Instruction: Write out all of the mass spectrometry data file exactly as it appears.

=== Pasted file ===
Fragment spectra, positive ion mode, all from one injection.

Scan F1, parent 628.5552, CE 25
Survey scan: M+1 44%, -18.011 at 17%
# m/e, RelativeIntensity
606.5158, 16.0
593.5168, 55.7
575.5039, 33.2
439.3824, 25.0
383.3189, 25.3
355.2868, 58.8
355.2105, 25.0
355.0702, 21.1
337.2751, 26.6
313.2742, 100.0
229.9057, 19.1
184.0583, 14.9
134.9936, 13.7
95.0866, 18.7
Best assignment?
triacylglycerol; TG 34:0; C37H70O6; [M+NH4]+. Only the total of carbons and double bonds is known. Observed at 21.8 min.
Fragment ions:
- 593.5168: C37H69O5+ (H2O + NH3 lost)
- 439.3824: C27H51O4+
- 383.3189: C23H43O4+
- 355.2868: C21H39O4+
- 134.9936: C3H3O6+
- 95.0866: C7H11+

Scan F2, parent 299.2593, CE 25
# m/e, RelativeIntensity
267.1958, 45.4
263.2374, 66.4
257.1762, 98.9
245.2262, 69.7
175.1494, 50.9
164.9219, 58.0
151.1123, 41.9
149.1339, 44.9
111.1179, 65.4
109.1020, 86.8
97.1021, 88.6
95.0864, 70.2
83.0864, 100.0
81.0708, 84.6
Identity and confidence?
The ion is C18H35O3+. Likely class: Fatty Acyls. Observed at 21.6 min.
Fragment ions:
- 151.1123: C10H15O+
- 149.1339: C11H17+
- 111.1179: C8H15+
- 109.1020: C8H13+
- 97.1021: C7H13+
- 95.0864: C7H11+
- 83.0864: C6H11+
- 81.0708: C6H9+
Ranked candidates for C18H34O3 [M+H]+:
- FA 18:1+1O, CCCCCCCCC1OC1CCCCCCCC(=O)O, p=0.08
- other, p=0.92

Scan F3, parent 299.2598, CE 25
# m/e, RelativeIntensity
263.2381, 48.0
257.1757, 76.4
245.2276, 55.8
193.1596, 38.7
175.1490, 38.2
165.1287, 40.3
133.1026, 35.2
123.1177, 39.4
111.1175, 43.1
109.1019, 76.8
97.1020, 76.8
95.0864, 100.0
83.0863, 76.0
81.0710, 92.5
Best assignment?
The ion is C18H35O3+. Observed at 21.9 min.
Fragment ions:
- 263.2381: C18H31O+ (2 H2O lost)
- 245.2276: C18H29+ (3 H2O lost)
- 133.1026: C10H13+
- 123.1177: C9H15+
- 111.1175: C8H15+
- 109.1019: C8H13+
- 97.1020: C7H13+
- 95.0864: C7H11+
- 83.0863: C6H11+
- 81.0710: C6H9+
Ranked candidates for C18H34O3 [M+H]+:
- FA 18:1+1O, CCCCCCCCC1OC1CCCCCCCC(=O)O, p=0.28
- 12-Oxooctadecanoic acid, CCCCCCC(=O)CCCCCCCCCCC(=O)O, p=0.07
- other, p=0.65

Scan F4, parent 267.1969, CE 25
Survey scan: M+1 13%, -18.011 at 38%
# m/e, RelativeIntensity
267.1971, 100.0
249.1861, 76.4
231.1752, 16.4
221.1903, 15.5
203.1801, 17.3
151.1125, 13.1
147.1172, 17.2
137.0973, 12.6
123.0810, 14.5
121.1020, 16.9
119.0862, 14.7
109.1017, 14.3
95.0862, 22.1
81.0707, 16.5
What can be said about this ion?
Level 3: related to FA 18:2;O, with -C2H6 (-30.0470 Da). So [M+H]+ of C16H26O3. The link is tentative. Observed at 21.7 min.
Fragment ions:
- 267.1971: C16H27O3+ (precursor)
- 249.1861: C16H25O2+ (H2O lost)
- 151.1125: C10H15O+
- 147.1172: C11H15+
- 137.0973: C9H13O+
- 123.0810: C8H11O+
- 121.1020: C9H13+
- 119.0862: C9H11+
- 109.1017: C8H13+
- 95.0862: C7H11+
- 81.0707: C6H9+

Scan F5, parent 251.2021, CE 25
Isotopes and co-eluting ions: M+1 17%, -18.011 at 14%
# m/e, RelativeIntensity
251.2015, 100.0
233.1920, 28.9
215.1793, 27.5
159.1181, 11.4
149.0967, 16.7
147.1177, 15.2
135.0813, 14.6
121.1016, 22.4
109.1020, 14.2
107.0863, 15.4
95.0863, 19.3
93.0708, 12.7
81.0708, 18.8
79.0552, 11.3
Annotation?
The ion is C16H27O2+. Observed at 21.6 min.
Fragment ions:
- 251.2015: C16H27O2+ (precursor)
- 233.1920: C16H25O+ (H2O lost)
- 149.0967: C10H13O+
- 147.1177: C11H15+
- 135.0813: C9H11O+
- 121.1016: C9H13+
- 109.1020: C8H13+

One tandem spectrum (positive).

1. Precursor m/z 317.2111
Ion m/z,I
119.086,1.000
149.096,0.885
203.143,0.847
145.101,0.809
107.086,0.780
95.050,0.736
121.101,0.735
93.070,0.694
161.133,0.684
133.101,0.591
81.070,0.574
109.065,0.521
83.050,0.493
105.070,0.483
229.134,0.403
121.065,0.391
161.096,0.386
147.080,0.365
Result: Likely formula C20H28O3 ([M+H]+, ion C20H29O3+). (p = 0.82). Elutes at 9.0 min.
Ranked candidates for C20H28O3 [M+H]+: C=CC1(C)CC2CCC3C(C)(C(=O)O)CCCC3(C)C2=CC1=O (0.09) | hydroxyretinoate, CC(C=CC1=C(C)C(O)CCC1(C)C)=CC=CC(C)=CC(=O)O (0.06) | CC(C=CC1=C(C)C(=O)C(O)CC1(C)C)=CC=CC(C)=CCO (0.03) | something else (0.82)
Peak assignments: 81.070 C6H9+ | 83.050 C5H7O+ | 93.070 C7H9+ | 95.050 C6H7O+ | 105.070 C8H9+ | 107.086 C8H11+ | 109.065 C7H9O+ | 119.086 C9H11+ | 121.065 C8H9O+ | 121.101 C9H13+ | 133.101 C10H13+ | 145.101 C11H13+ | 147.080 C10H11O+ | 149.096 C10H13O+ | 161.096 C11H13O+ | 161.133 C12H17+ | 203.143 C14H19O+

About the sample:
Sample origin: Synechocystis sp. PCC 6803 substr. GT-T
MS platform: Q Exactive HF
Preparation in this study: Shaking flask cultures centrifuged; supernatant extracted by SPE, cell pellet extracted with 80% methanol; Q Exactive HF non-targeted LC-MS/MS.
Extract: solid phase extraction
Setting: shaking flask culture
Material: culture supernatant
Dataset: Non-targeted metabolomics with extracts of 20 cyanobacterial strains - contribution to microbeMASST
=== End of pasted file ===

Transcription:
Fragment spectra, positive ion mode, all from one injection.

Scan F1, parent 628.5552, CE 25
Survey scan: M+1 44%, -18.011 at 17%
# m/e, RelativeIntensity
606.5158, 16.0
593.5168, 55.7
575.5039, 33.2
439.3824, 25.0
383.3189, 25.3
355.2868, 58.8
355.2105, 25.0
355.0702, 21.1
337.2751, 26.6
313.2742, 100.0
229.9057, 19.1
184.0583, 14.9
134.9936, 13.7
95.0866, 18.7
Best assignment?
triacylglycerol; TG 34:0; C37H70O6; [M+NH4]+. Only the total of carbons and double bonds is known. Observed at 21.8 min.
Fragment ions:
- 593.5168: C37H69O5+ (H2O + NH3 lost)
- 439.3824: C27H51O4+
- 383.3189: C23H43O4+
- 355.2868: C21H39O4+
- 134.9936: C3H3O6+
- 95.0866: C7H11+

Scan F2, parent 299.2593, CE 25
# m/e, RelativeIntensity
267.1958, 45.4
263.2374, 66.4
257.1762, 98.9
245.2262, 69.7
175.1494, 50.9
164.9219, 58.0
151.1123, 41.9
149.1339, 44.9
111.1179, 65.4
109.1020, 86.8
97.1021, 88.6
95.0864, 70.2
83.0864, 100.0
81.0708, 84.6
Identity and confidence?
The ion is C18H35O3+. Likely class: Fatty Acyls. Observed at 21.6 min.
Fragment ions:
- 151.1123: C10H15O+
- 149.1339: C11H17+
- 111.1179: C8H15+
- 109.1020: C8H13+
- 97.1021: C7H13+
- 95.0864: C7H11+
- 83.0864: C6H11+
- 81.0708: C6H9+
Ranked candidates for C18H34O3 [M+H]+:
- FA 18:1+1O, CCCCCCCCC1OC1CCCCCCCC(=O)O, p=0.08
- other, p=0.92

Scan F3, parent 299.2598, CE 25
# m/e, RelativeIntensity
263.2381, 48.0
257.1757, 76.4
245.2276, 55.8
193.1596, 38.7
175.1490, 38.2
165.1287, 40.3
133.1026, 35.2
123.1177, 39.4
111.1175, 43.1
109.1019, 76.8
97.1020, 76.8
95.0864, 100.0
83.0863, 76.0
81.0710, 92.5
Best assignment?
The ion is C18H35O3+. Observed at 21.9 min.
Fragment ions:
- 263.2381: C18H31O+ (2 H2O lost)
- 245.2276: C18H29+ (3 H2O lost)
- 133.1026: C10H13+
- 123.1177: C9H15+
- 111.1175: C8H15+
- 109.1019: C8H13+
- 97.1020: C7H13+
- 95.0864: C7H11+
- 83.0863: C6H11+
- 81.0710: C6H9+
Ranked candidates for C18H34O3 [M+H]+:
- FA 18:1+1O, CCCCCCCCC1OC1CCCCCCCC(=O)O, p=0.28
- 12-Oxooctadecanoic acid, CCCCCCC(=O)CCCCCCCCCCC(=O)O, p=0.07
- other, p=0.65

Scan F4, parent 267.1969, CE 25
Survey scan: M+1 13%, -18.011 at 38%
# m/e, RelativeIntensity
267.1971, 100.0
249.1861, 76.4
231.1752, 16.4
221.1903, 15.5
203.1801, 17.3
151.1125, 13.1
147.1172, 17.2
137.0973, 12.6
123.0810, 14.5
121.1020, 16.9
119.0862, 14.7
109.1017, 14.3
95.0862, 22.1
81.0707, 16.5
What can be said about this ion?
Level 3: related to FA 18:2;O, with -C2H6 (-30.0470 Da). So [M+H]+ of C16H26O3. The link is tentative. Observed at 21.7 min.
Fragment ions:
- 267.1971: C16H27O3+ (precursor)
- 249.1861: C16H25O2+ (H2O lost)
- 151.1125: C10H15O+
- 147.1172: C11H15+
- 137.0973: C9H13O+
- 123.0810: C8H11O+
- 121.1020: C9H13+
- 119.0862: C9H11+
- 109.1017: C8H13+
- 95.0862: C7H11+
- 81.0707: C6H9+

Scan F5, parent 251.2021, CE 25
Isotopes and co-eluting ions: M+1 17%, -18.011 at 14%
# m/e, RelativeIntensity
251.2015, 100.0
233.1920, 28.9
215.1793, 27.5
159.1181, 11.4
149.0967, 16.7
147.1177, 15.2
135.0813, 14.6
121.1016, 22.4
109.1020, 14.2
107.0863, 15.4
95.0863, 19.3
93.0708, 12.7
81.0708, 18.8
79.0552, 11.3
Annotation?
The ion is C16H27O2+. Observed at 21.6 min.
Fragment ions:
- 251.2015: C16H27O2+ (precursor)
- 233.1920: C16H25O+ (H2O lost)
- 149.0967: C10H13O+
- 147.1177: C11H15+
- 135.0813: C9H11O+
- 121.1016: C9H13+
- 109.1020: C8H13+

One tandem spectrum (positive).

1. Precursor m/z 317.2111
Ion m/z,I
119.086,1.000
149.096,0.885
203.143,0.847
145.101,0.809
107.086,0.780
95.050,0.736
121.101,0.735
93.070,0.694
161.133,0.684
133.101,0.591
81.070,0.574
109.065,0.521
83.050,0.493
105.070,0.483
229.134,0.403
121.065,0.391
161.096,0.386
147.080,0.365
Result: Likely formula C20H28O3 ([M+H]+, ion C20H29O3+). (p = 0.82). Elutes at 9.0 min.
Ranked candidates for C20H28O3 [M+H]+: C=CC1(C)CC2CCC3C(C)(C(=O)O)CCCC3(C)C2=CC1=O (0.09) | hydroxyretinoate, CC(C=CC1=C(C)C(O)CCC1(C)C)=CC=CC(C)=CC(=O)O (0.06) | CC(C=CC1=C(C)C(=O)C(O)CC1(C)C)=CC=CC(C)=CCO (0.03) | something else (0.82)
Peak assignments: 81.070 C6H9+ | 83.050 C5H7O+ | 93.070 C7H9+ | 95.050 C6H7O+ | 105.070 C8H9+ | 107.086 C8H11+ | 109.065 C7H9O+ | 119.086 C9H11+ | 121.065 C8H9O+ | 121.101 C9H13+ | 133.101 C10H13+ | 145.101 C11H13+ | 147.080 C10H11O+ | 149.096 C10H13O+ | 161.096 C11H13O+ | 161.133 C12H17+ | 203.143 C14H19O+

About the sample:
Sample origin: Synechocystis sp. PCC 6803 substr. GT-T
MS platform: Q Exactive HF
Preparation in this study: Shaking flask cultures centrifuged; supernatant extracted by SPE, cell pellet extracted with 80% methanol; Q Exactive HF non-targeted LC-MS/MS.
Extract: solid phase extraction
Setting: shaking flask culture
Material: culture supernatant
Dataset: Non-targeted metabolomics with extracts of 20 cyanobacterial strains - contribution to microbeMASST